HomeCurrent SelectionsArchivesSubscribeLinksThe Editors
Scott Whitaker


Cocked at an angle, the radio’s antenna frames
The candlelight, which becomes theatre on the apartment walls.
The shadows could be anything,
Strangled lovers, entangled branches, or daylight
Flickering out as night wrestles in,
But for now they are candle throws
And a woman rolls on her side to look up at them,
And hums the melody ballooning from the salt-box radio,
The sweat on her thighs already lifting into an aura
Around her body, her lover long in the shower
Leans and lurks beyond her sight. She supposes she should dress
And prepare for dancing, but instead listens
To the lone radio as the music loops and lopes, loops and lopes,
Circles back to bass, and strikes drum again.
Desire dilates air, and the music makes it sound as if the whole world
Celebrates in dark alleys, on a night when
One’s body is more than a body, but an invitation to touch
The angle of the radio’s antenna looks like the frame of a roof,

Like the skeletal frame that rises above the stage floor and into black.
The frame which is a roof and not a roof
Inside the theatre two windows down
Where the music from the radio wavers
Loops and circles and strikes
And goes unnoticed because
At this point in the rehearsal no one wants to be there,
The director, fierce and raw, nor the actors
Who sweat under the gels. Not even the characters want to be there,
It’s too much,
The heat and wet night, and the tension of the Loman house.
The stage manager daydreams of her new lover’s fine mouth,
And casts herself beyond the building, well into darkness
Where a pair of hands twist her body, and
Like the director, stares into the floor,
Waiting for the actors to awaken among.
The snack wrappers, coke cans,
Ripped off hose, and
The limp cigarette packs
That appear, in shadow,
To bury themselves into the floor
As if they didn’t want to be found,
To instead become a mosaic
Of our appetites
And live on forever like stars beneath their feet.
Even here the radio lacquers space, the music
Recognized now on the drowsy stage
As another day comes undone

Beyond the walls,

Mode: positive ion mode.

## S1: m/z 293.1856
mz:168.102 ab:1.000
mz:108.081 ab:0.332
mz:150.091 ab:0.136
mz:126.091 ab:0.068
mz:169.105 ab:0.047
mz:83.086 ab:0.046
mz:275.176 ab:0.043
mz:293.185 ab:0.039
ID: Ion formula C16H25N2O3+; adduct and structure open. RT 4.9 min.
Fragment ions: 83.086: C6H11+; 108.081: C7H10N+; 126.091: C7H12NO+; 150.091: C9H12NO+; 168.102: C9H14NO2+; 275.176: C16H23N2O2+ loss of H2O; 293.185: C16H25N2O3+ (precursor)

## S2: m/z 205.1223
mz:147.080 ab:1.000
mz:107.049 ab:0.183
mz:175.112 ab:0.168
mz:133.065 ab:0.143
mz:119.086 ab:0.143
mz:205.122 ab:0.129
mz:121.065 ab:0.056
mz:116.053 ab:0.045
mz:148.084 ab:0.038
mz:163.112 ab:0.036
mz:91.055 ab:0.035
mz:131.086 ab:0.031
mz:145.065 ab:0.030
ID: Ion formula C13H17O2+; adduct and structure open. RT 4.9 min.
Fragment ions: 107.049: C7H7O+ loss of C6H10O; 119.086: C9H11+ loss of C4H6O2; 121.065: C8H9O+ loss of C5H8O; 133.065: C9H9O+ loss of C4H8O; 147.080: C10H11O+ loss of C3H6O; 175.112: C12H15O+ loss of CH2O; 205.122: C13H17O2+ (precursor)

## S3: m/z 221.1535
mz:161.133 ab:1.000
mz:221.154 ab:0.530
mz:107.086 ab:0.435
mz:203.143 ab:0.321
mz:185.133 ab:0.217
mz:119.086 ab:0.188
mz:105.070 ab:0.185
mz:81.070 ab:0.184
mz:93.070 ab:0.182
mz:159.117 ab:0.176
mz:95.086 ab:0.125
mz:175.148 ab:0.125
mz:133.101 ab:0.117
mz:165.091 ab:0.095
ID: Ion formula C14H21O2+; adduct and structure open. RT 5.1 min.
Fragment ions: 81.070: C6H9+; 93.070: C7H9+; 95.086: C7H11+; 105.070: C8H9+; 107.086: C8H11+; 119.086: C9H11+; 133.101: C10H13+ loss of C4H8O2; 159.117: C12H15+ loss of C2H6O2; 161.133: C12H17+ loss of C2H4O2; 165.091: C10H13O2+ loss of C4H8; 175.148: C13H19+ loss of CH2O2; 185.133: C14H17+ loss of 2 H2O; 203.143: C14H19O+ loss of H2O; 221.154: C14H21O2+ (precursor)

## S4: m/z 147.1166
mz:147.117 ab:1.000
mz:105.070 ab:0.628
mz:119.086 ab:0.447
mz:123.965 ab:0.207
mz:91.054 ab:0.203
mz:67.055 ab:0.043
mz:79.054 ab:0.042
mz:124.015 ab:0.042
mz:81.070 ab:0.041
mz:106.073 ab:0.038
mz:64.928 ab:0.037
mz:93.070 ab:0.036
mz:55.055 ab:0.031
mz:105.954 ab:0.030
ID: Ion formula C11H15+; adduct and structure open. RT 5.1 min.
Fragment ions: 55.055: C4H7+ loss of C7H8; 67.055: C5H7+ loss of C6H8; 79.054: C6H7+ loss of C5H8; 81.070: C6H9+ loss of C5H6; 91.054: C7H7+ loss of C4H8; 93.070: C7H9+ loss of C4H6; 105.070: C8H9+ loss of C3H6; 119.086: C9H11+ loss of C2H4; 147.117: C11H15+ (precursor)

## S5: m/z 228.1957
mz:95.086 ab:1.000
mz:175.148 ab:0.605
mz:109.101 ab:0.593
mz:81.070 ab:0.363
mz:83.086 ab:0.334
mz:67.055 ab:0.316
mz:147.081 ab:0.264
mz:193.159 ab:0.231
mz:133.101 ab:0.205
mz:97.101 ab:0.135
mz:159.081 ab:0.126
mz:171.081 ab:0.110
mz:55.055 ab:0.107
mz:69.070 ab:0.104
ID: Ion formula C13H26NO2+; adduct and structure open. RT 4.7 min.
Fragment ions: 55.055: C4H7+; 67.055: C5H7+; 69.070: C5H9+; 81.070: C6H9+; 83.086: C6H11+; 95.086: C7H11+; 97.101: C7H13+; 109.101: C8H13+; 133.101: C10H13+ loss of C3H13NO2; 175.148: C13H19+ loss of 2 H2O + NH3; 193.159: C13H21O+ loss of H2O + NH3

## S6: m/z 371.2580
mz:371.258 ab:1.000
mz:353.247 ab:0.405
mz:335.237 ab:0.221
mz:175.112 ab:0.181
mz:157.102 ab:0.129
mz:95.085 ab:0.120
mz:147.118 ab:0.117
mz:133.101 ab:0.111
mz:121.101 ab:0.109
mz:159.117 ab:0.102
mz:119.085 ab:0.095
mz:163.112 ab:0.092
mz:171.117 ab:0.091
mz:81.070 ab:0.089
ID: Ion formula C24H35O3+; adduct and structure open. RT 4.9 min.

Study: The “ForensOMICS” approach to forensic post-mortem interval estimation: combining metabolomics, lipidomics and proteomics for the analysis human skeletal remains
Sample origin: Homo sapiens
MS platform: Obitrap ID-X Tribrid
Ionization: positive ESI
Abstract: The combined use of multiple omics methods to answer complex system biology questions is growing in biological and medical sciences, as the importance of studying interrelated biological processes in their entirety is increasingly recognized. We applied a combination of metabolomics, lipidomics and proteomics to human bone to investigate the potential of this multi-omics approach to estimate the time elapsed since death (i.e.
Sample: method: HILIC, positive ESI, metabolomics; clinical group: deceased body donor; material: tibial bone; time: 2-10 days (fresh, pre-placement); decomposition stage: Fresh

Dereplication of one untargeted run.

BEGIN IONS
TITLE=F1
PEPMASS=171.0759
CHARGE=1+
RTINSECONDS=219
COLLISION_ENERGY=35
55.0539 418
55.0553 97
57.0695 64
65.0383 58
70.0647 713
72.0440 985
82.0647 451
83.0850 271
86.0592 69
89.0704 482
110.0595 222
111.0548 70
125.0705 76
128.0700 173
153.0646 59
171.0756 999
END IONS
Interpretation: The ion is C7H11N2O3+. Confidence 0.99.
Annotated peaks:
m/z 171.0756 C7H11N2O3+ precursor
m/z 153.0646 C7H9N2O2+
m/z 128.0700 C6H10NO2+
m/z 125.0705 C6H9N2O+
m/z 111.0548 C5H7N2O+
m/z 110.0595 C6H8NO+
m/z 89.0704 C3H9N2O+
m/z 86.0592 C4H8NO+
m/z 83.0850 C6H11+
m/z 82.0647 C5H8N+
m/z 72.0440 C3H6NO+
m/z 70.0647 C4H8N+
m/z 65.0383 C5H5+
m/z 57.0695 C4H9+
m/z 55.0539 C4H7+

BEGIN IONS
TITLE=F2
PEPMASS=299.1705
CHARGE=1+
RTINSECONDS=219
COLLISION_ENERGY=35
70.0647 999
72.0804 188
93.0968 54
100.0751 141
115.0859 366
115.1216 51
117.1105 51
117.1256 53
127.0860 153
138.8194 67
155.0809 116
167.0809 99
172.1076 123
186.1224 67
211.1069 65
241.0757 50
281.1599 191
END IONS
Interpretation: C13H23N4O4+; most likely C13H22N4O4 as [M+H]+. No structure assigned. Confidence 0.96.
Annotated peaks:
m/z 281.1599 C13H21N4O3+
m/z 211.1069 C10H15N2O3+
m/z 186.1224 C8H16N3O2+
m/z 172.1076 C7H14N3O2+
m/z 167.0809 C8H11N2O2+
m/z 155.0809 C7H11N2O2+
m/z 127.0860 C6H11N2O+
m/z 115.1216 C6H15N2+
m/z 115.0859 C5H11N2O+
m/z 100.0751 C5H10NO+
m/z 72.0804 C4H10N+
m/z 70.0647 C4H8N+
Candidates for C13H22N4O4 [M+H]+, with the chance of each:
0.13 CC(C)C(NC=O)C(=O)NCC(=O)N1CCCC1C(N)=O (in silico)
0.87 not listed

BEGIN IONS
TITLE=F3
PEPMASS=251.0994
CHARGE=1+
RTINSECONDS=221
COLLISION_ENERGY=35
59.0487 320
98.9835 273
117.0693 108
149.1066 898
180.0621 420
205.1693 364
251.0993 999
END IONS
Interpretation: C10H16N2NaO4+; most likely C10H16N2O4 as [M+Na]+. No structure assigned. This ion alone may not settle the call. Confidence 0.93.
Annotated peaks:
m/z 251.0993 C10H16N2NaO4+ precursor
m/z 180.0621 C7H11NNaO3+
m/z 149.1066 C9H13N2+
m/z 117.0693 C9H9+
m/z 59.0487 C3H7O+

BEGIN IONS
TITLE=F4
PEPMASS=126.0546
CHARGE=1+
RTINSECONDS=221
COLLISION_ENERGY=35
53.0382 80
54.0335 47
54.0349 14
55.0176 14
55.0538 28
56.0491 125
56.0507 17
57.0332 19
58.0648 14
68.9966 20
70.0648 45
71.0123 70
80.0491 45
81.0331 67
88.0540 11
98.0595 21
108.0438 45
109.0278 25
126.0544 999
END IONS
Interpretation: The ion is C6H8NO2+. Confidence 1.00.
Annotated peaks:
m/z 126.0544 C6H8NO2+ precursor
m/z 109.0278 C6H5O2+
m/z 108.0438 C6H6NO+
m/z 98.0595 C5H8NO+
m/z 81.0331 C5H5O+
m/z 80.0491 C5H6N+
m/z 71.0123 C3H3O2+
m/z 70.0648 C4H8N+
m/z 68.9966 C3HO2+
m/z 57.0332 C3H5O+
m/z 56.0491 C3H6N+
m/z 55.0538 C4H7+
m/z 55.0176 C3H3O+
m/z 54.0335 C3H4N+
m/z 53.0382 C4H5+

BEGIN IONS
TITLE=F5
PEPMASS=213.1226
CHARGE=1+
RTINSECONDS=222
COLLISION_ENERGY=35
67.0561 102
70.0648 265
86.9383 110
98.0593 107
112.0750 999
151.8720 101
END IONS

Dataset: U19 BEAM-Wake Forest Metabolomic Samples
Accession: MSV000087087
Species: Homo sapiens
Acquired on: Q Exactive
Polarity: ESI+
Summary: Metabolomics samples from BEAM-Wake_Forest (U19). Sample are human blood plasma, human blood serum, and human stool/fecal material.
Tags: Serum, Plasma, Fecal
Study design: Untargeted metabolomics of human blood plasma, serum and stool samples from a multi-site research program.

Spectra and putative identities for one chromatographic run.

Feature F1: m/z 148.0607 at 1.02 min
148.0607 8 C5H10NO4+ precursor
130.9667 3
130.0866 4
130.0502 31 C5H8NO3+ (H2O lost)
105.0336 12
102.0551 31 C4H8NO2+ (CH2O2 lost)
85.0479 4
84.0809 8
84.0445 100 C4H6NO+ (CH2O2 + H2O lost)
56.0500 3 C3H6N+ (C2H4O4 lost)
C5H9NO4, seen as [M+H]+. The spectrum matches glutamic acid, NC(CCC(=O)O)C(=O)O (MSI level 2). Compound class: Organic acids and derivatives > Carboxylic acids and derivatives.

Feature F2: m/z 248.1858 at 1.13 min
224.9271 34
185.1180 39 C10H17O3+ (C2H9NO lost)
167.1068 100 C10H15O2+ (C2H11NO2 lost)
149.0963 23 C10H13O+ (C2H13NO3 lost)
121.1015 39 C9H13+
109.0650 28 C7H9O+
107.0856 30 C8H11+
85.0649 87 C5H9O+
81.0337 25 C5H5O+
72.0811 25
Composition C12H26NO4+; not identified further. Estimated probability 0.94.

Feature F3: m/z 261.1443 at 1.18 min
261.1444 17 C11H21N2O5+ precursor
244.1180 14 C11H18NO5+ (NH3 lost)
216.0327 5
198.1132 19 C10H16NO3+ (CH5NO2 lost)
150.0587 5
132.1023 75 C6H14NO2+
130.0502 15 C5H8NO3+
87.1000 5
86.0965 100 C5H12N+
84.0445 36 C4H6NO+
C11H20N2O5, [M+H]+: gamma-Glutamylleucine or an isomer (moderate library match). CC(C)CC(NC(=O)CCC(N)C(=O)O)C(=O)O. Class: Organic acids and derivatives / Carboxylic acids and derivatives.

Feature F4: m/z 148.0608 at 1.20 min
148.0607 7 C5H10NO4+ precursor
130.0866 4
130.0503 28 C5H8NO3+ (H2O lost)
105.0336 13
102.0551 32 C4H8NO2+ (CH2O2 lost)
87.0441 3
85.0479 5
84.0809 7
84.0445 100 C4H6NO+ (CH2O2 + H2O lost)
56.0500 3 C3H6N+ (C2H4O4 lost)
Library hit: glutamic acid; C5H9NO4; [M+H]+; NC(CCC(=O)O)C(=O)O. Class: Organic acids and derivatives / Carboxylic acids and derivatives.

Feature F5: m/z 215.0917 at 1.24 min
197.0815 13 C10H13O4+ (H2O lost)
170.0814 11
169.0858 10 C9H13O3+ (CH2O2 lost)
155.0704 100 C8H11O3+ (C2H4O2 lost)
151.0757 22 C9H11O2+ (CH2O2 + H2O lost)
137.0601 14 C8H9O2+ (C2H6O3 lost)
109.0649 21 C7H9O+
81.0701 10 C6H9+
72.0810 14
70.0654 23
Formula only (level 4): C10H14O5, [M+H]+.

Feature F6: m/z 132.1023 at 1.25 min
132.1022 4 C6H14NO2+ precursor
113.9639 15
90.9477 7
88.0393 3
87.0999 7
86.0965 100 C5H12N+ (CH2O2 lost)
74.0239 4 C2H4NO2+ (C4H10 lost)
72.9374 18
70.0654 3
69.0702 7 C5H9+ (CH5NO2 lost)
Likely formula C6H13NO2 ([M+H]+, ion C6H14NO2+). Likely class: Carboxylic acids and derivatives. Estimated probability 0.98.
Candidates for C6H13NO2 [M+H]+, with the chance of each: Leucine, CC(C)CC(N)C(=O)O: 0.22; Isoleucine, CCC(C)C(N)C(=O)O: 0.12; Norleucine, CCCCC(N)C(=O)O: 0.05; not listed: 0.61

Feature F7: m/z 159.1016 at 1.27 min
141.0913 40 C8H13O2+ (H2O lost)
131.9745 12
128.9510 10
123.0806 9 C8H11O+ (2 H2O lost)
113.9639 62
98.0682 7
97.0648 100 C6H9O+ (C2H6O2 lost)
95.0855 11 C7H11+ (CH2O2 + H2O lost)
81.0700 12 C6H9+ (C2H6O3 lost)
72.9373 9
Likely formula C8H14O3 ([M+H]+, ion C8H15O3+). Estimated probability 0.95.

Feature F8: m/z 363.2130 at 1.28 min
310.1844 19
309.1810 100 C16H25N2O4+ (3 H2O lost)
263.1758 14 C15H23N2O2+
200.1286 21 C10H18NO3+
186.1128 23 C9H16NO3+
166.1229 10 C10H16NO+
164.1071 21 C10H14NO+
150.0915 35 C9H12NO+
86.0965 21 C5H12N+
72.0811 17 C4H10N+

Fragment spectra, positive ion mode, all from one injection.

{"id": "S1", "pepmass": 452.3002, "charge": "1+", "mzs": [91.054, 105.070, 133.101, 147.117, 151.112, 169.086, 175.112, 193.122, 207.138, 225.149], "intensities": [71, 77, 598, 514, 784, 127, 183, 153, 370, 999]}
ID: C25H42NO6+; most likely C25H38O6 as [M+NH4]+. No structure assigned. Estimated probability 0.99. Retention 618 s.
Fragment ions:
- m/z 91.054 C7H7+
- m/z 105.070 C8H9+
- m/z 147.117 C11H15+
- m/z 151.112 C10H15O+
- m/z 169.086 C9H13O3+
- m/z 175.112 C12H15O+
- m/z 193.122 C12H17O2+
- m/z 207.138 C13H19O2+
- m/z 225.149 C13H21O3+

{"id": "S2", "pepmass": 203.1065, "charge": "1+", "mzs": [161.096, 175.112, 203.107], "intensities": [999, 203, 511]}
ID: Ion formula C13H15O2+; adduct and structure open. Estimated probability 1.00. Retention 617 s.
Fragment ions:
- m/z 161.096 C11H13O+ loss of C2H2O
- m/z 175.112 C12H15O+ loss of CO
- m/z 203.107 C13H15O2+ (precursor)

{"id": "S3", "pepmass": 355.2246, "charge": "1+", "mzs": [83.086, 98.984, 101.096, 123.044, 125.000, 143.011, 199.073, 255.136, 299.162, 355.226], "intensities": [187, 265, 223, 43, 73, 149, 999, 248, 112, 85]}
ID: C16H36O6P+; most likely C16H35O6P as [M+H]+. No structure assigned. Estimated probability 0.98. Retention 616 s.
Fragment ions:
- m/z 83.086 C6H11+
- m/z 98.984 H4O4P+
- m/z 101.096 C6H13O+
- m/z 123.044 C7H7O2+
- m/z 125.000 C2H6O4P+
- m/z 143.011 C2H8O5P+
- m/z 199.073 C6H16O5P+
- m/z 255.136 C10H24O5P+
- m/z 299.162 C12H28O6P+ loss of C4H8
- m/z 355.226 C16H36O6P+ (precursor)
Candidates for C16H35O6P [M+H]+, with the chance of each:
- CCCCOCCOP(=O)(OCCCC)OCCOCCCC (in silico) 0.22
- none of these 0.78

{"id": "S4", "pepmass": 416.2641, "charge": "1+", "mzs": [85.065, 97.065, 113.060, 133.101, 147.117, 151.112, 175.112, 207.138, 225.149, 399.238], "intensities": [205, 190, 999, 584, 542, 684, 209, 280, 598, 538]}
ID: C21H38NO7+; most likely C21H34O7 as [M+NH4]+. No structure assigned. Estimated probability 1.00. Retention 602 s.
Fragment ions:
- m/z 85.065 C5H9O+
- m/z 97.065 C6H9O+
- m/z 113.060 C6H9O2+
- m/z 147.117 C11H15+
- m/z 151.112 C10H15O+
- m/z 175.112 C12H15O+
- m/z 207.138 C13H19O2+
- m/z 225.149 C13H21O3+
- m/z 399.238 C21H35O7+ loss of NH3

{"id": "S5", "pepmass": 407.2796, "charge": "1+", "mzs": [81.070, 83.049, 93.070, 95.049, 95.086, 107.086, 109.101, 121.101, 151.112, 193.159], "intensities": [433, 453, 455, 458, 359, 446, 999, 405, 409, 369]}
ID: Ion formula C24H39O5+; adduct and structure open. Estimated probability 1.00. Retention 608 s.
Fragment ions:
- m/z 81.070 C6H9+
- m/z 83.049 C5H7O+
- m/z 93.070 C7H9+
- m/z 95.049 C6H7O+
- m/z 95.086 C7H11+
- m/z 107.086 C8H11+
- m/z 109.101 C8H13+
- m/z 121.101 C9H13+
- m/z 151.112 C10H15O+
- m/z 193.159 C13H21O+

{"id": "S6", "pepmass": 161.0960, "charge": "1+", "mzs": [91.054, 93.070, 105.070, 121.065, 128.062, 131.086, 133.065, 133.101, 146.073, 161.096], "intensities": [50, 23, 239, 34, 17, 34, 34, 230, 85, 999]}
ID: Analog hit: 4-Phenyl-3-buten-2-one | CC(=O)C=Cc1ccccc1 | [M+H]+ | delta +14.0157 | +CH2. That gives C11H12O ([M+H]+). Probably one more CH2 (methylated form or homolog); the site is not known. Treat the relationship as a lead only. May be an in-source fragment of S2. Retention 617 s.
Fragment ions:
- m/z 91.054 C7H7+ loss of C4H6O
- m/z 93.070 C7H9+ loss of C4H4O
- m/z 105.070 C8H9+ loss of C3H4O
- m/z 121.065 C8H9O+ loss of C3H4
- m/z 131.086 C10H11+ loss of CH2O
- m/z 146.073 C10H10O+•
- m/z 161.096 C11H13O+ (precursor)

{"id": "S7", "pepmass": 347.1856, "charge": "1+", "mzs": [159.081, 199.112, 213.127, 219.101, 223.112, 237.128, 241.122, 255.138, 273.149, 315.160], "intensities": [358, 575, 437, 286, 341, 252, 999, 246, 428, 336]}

Beyond the curve of her thighs,
Beyond even the loping satellite passing through
The house of the twins.

The sloppy piano continues its drag and crawl
Out of the speakers to kick against a brownstone
As skateboarders rattle and box their boards, scrape their wheels,
Their cigarettes a jagged line of Christmas lights
That promise soft dark, that wink
In the beer bottles passing from one hand to another, to another
As the music loops and lopes, loops and lopes,
Circles back to bass, and strikes drum again.

On a night that’s all about escaping skin,
And learning to live in it
As the skein of bedding is pulled tight between her thighs
And the aura about her settles into a white chocolate glow,
She watches her lover dress and dash cologne about his throat
And next door the neighbors begin their ritual, their voices lap
Against the air as they comb their hair
With the radio cutting and fading out, and coming to life again
And it feels like the street lives in a giant mouth, hot and damp,
And dark, the ache for teeth is welcoming
And the urge to be swallowed irresistible.

To Top



Steady under feet she is after years of hard tides
And winds hurricanes rip each year, even and steady driving;
It is surprising she hasn’t buckled, nor dented,
As many do when such tempers are exacted along the swale.
The tin needs new paint, the oars a sanding,
And the anchor crackles with rust, yet the flat bottom
Lives past the old man’s bones which speed to dust,
But are recognized in the cut and whale of his grandson’s chin.
How like ripples that spread in wide ellipses,